Gum (Periodontal) Disease
Gum disease, clinically known as periodontal disease, is estimated to affect twenty percent of Australian adults and is the number one cause of tooth loss.
What is gum disease?
Gum disease is an infection of the tissues and bone that support your teeth. It is typically caused by the build-up of plaque, a sticky, colourless film that forms on your teeth and along the gum line, causing bacteria.
Plaque can be managed by maintaining a good oral hygiene routine. This includes brushing twice a day and flossing once a day. When plaque isn’t removed, it builds up over time and the bacteria within plaque can infect your gums, teeth and in more severe cases your gum tissue and bone.
The development of gum disease is split into two stages; gingivitis and periodontitis.
Gingivitis is a mild and common form of gum disease, representing the infection in its earliest stage. At this stage, only the layers of gum are affected, in particular where the gum meets the tooth. As the plaque builds up, it produces toxins which irritate the gums and bone, causing inflammation.
At this stage, people will commonly notice bleeding while brushing and flossing, yet not feel any pain or discomfort.
Inflammation from gingivitis when it goes untreated, can then cause the gums to separate from the tooth and bone, forming spaces between the teeth and gums, leading to a more serious form of gum disease, known as periodontitis.
Gingivitis is reversible with improved oral health care and a visit to your dentist.
The second stage of gum disease is called periodontitis. Periodontitis develops if gingivitis remains untreated or is treated incorrectly. This latter stage of gum disease is irreversible as the bone and fibres that hold your teeth in place, are damaged. Your gums form spaces or pockets below the gum line, which trap food and plaque. When left untreated, periodontitis can cause your teeth to loosen and may have to be removed.
Periodontitis is irreversible, however with improved brushing and flossing and correct dental treatment, you can avoid further damage to your teeth and gums.
What causes gum disease?
While plaque is the main cause of gum disease, there are other factors that can contribute to its development. These factors include:
- Poor oral hygiene habits – Irregular brushing and flossing can lead to an increase in plaque, making it easier for gingivitis to develop.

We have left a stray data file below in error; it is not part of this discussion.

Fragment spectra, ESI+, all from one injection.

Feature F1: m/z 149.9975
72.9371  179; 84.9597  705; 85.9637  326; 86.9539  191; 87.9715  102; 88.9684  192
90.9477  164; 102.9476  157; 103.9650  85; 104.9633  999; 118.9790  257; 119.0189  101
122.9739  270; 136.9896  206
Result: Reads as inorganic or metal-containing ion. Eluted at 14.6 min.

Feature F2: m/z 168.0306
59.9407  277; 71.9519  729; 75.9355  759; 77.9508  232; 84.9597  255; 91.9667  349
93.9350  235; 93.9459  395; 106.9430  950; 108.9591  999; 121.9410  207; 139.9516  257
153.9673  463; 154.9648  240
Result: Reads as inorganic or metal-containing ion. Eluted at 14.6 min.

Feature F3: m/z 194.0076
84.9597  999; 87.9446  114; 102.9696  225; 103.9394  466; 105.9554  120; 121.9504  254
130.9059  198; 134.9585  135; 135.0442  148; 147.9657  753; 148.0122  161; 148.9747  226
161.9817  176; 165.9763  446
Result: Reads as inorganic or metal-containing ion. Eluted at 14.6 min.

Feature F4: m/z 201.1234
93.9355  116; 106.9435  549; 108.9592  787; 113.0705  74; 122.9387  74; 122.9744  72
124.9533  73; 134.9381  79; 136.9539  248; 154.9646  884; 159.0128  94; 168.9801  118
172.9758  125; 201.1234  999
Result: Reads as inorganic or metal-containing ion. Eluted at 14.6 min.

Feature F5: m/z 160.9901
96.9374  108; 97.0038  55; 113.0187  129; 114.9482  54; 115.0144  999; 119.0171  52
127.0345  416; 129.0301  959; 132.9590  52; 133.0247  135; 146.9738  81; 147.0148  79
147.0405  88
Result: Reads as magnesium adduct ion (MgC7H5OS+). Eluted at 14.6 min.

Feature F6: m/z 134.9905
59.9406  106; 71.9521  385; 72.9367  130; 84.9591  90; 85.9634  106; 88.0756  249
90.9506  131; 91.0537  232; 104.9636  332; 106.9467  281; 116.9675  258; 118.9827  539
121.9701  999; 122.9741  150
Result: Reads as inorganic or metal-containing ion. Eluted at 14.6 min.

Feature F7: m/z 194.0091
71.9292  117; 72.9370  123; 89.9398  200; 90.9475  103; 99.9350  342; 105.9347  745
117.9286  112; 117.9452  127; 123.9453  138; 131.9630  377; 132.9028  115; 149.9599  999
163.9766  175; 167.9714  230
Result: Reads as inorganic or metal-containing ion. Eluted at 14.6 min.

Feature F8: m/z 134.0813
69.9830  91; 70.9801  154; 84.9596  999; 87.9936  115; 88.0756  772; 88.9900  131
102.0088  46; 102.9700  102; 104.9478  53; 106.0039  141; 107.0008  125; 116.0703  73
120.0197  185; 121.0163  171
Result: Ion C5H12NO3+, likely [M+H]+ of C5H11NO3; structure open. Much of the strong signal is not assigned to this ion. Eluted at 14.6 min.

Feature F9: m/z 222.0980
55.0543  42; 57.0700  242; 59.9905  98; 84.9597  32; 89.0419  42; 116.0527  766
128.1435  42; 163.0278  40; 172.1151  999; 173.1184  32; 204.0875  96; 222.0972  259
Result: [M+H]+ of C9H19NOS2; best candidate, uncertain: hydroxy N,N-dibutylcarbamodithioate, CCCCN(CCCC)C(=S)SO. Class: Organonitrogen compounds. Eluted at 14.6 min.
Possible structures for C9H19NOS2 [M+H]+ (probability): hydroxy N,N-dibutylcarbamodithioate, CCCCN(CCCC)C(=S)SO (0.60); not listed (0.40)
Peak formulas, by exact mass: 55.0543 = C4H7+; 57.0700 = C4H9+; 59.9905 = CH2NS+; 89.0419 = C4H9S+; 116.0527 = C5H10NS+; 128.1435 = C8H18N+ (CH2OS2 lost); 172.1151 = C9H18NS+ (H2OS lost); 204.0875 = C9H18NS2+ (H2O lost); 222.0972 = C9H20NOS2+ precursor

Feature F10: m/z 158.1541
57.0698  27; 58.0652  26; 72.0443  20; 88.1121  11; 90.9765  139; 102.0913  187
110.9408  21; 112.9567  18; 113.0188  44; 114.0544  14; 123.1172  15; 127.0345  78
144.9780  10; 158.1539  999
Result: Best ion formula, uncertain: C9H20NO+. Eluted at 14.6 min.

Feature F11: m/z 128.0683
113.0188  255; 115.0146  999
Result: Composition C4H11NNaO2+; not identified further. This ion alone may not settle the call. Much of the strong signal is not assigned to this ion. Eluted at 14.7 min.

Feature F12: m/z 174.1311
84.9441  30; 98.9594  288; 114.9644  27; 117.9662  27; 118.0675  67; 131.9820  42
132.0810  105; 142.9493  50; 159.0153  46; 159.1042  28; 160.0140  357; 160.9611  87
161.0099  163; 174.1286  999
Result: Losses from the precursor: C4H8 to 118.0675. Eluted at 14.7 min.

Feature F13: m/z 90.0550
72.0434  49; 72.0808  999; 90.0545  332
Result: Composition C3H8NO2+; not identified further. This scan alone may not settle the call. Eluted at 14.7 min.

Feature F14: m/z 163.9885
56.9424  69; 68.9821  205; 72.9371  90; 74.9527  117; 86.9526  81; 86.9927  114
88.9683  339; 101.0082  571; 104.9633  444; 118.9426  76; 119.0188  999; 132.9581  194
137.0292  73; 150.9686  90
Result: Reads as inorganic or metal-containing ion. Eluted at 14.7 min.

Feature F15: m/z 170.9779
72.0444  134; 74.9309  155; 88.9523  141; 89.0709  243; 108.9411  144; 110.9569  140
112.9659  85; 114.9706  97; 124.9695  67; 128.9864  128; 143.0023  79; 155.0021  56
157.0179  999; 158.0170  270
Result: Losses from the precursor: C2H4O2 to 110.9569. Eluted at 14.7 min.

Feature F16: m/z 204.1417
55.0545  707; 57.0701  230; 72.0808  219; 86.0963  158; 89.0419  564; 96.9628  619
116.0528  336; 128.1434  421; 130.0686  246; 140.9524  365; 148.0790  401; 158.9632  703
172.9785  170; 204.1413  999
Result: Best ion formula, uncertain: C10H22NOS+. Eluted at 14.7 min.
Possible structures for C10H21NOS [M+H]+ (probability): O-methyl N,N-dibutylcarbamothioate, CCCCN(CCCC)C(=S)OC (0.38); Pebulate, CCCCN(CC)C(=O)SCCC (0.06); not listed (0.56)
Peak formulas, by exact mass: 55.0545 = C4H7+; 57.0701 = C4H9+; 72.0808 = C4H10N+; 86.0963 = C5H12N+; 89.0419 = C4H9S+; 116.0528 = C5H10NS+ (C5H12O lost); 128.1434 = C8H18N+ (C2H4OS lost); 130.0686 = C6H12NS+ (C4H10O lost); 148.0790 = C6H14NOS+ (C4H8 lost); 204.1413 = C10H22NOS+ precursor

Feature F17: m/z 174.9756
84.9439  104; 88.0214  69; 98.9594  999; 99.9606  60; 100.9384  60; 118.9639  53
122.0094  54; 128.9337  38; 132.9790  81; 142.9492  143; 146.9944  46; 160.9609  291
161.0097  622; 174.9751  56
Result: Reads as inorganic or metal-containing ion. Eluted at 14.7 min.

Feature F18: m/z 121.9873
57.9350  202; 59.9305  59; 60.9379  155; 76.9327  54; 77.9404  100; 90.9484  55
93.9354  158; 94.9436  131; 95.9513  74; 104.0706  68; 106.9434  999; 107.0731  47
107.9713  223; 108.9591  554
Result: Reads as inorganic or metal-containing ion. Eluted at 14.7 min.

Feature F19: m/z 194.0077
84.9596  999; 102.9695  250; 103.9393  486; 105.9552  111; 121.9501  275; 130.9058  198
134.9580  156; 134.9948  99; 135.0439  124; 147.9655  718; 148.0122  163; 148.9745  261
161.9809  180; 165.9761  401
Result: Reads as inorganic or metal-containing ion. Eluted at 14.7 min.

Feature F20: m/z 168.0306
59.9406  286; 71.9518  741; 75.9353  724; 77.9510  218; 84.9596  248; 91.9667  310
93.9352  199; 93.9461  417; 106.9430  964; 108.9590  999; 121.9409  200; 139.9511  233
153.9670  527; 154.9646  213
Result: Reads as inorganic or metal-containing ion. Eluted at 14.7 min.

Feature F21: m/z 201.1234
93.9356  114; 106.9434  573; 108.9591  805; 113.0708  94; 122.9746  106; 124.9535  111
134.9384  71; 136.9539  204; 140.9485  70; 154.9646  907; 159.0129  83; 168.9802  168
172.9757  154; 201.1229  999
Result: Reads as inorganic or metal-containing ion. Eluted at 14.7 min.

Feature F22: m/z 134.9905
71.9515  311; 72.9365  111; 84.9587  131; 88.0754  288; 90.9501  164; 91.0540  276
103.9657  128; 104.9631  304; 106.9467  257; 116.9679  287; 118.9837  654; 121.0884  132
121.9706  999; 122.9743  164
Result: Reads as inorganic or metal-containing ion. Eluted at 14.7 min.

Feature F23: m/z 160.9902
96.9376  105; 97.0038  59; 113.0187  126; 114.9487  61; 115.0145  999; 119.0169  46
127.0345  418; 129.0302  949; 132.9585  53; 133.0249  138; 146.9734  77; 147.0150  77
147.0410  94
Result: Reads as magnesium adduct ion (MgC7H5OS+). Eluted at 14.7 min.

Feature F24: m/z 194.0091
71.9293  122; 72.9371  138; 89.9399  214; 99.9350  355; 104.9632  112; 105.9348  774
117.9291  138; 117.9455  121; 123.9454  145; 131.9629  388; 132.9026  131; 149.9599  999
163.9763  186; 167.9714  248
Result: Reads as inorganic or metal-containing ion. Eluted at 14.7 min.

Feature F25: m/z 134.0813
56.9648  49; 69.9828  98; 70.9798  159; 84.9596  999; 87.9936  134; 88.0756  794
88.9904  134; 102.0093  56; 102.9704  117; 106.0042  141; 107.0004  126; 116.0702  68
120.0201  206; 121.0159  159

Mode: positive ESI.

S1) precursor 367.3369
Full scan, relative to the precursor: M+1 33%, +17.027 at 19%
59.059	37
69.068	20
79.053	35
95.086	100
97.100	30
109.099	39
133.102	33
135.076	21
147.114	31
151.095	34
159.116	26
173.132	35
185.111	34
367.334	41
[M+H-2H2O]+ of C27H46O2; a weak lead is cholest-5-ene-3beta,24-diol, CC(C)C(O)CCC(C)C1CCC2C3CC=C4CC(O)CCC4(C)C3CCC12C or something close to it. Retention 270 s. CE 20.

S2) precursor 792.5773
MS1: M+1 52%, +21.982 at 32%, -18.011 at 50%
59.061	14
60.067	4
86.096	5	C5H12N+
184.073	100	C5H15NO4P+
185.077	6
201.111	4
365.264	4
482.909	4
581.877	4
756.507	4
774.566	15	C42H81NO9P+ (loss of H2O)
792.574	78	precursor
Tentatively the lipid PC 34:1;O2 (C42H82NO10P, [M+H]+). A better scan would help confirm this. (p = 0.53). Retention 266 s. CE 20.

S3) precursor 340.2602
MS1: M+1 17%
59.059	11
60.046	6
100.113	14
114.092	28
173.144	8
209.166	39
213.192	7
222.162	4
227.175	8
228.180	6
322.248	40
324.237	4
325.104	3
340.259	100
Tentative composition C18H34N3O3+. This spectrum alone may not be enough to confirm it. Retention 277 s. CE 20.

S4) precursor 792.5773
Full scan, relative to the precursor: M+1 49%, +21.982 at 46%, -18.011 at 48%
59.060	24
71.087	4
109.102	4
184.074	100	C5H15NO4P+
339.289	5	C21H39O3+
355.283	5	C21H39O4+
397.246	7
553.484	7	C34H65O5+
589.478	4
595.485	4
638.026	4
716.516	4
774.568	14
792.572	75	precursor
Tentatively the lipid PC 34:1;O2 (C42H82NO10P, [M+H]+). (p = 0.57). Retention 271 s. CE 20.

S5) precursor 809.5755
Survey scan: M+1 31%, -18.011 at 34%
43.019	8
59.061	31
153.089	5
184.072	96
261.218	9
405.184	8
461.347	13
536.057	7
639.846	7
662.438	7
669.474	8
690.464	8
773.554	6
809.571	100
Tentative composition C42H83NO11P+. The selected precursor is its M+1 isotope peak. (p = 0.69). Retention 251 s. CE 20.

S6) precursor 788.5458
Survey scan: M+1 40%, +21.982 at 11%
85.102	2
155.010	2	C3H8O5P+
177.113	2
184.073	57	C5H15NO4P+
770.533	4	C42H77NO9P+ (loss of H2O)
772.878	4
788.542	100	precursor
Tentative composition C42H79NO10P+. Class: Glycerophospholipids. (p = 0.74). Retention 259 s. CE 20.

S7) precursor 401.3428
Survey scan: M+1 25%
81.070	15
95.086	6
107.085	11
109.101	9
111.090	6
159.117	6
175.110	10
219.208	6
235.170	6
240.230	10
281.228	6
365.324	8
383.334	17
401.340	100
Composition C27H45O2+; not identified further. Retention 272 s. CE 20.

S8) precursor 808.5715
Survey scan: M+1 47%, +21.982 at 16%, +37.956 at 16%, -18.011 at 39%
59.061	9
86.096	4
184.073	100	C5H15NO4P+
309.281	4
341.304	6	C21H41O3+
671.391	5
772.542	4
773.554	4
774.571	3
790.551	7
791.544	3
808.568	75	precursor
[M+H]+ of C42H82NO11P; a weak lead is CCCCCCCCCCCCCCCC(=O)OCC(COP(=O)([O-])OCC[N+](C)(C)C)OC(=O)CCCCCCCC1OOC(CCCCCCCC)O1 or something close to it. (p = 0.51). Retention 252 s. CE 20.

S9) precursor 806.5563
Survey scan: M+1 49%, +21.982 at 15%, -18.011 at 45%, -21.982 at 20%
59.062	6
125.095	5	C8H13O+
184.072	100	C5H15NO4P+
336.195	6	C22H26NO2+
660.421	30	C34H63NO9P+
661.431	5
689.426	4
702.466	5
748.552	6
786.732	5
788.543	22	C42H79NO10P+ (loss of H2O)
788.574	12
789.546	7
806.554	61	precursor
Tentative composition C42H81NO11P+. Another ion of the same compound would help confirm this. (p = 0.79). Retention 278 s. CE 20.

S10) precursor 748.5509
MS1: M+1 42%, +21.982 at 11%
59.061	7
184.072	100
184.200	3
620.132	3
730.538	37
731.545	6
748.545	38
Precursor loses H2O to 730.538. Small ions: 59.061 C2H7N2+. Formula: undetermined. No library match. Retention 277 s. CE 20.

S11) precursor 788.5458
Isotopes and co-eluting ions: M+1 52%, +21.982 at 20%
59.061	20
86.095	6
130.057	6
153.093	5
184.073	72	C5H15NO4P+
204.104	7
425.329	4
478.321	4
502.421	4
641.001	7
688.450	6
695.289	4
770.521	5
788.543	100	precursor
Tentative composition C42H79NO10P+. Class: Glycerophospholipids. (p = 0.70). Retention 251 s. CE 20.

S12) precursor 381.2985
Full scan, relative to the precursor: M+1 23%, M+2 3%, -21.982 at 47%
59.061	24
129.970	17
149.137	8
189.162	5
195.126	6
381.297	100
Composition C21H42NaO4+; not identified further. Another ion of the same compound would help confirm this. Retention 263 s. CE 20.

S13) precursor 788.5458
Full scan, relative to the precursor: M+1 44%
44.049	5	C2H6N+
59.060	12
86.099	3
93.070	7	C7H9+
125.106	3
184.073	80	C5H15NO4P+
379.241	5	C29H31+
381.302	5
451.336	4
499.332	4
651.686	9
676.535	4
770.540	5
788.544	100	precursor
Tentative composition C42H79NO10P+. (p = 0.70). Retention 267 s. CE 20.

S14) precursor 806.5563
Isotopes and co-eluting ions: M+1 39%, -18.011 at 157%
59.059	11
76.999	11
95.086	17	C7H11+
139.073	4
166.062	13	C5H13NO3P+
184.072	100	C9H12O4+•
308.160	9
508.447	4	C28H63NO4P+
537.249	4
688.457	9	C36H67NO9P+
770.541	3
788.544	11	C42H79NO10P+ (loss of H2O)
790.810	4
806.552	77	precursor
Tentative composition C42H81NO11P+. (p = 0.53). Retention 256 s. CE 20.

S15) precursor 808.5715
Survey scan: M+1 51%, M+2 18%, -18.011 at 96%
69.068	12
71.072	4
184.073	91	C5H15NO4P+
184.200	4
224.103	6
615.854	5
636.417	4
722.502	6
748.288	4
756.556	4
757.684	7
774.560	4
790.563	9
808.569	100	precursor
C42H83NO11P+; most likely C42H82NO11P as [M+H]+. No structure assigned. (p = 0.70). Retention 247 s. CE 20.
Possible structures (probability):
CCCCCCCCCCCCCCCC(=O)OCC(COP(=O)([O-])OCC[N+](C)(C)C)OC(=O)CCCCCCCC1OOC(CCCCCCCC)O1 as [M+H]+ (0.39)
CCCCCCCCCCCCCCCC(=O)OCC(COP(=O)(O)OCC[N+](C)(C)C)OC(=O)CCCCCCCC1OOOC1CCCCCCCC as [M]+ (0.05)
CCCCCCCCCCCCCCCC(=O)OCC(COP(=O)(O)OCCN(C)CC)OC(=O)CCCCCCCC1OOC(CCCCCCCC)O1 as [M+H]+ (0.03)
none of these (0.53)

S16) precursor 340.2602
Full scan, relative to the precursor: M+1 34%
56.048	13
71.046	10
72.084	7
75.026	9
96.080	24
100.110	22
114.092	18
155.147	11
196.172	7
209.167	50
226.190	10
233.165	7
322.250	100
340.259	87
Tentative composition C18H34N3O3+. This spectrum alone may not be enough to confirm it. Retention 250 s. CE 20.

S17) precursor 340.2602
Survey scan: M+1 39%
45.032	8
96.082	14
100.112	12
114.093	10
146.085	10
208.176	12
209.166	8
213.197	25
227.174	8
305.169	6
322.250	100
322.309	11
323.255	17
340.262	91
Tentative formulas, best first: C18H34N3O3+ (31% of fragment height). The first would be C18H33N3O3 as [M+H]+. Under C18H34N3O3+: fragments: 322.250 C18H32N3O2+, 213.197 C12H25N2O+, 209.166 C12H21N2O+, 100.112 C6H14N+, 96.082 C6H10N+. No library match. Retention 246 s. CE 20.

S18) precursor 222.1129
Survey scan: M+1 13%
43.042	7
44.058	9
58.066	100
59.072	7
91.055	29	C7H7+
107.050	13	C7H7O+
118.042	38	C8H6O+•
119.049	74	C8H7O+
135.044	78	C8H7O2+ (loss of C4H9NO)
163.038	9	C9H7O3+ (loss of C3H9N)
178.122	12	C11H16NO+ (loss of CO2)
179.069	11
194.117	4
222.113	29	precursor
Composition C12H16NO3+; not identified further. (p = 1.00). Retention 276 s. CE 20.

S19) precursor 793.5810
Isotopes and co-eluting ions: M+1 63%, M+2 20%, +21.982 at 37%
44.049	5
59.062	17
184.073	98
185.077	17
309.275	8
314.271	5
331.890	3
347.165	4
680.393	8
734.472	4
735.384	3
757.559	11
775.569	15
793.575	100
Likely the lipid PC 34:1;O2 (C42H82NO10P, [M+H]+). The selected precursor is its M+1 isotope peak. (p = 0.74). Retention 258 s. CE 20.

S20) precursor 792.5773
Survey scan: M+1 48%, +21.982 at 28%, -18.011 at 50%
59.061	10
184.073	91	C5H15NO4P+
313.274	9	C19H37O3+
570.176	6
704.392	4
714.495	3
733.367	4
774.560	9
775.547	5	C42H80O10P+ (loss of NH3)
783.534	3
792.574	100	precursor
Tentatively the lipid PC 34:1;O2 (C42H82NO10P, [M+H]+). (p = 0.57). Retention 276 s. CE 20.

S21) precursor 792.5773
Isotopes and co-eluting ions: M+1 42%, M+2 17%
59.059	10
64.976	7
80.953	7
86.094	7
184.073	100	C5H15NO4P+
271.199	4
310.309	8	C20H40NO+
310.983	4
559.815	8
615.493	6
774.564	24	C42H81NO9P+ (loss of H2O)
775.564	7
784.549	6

- Inadequate nutrition
- Hormonal changes – Gums are often more sensitive during puberty, pregnancy, menopause and menstruation, which can make it easier for gingivitis to develop.
- Medication – Medications often reduce the flow of saliva, which helps to protect teeth and gums. As a result, teeth are more exposed to bacteria and plaque.
- Family history – If your family has a history of gum disease, you are more likely to develop gingivitis.
- Systemic diseases
- Substance abuse and HIV infection
What are the symptoms of gum disease?
People are often unaware that they have gum disease, as it can progress painlessly with very few obvious symptoms. However, there are some symptoms to look for, including:
- Gums that bleed during and after brushing
- Red, tender or swollen gums
- Receding gums
- Persistent bad breath or bad taste in your mouth
- Formation of deep pockets in between teeth and gums
- Loose teeth
How is gum disease treated?
There are a variety of treatments for gum disease, with the goal being to control the infection. Depending on the severity of the gum disease, your overall health and your history with past gum disease treatments, your dentist will recommend a suitable treatment.
In mild cases, the dental practitioner will deep-clean (scale and root plan) your teeth. Scaling removes plaque from the above and below the gum line, while root planing removes rough spots on the tooth root. In some cases, your dentist may prescribe a medication to be used in conjunction with a deep-clean. These nonsurgical options aim to control the bacteria growing in the mouth and reduce the size of periodontal pockets.
Surgical treatments are required for extreme cases of gum disease or periodontitis. Flap surgery may be necessary if deep pockets and inflammation remain after deep cleaning and medications. This surgery commonly involves the dentist lifting back the gums to remove tartar. Once removed, the gums are stitched back in place and the gums heal snugly around the tooth.
Bone and tissue grafts aim to regenerate the bone or gum tissue that has been lost. Bone grafting involves a natural or synthetic bone replacing the lost bone. Tissue is regenerated through a procedure using a mesh-like material which is inserted between the bone and gum tissue. This stops the gum tissues from growing into the space where the bone should be.
During you consultation, your dentist will run through the options and advise which treatment plan works best for you.
Disclaimer: Any surgical or invasive procedure carries risks. Before proceeding, you should seek a second opinion from an appropriately qualified health practitioner.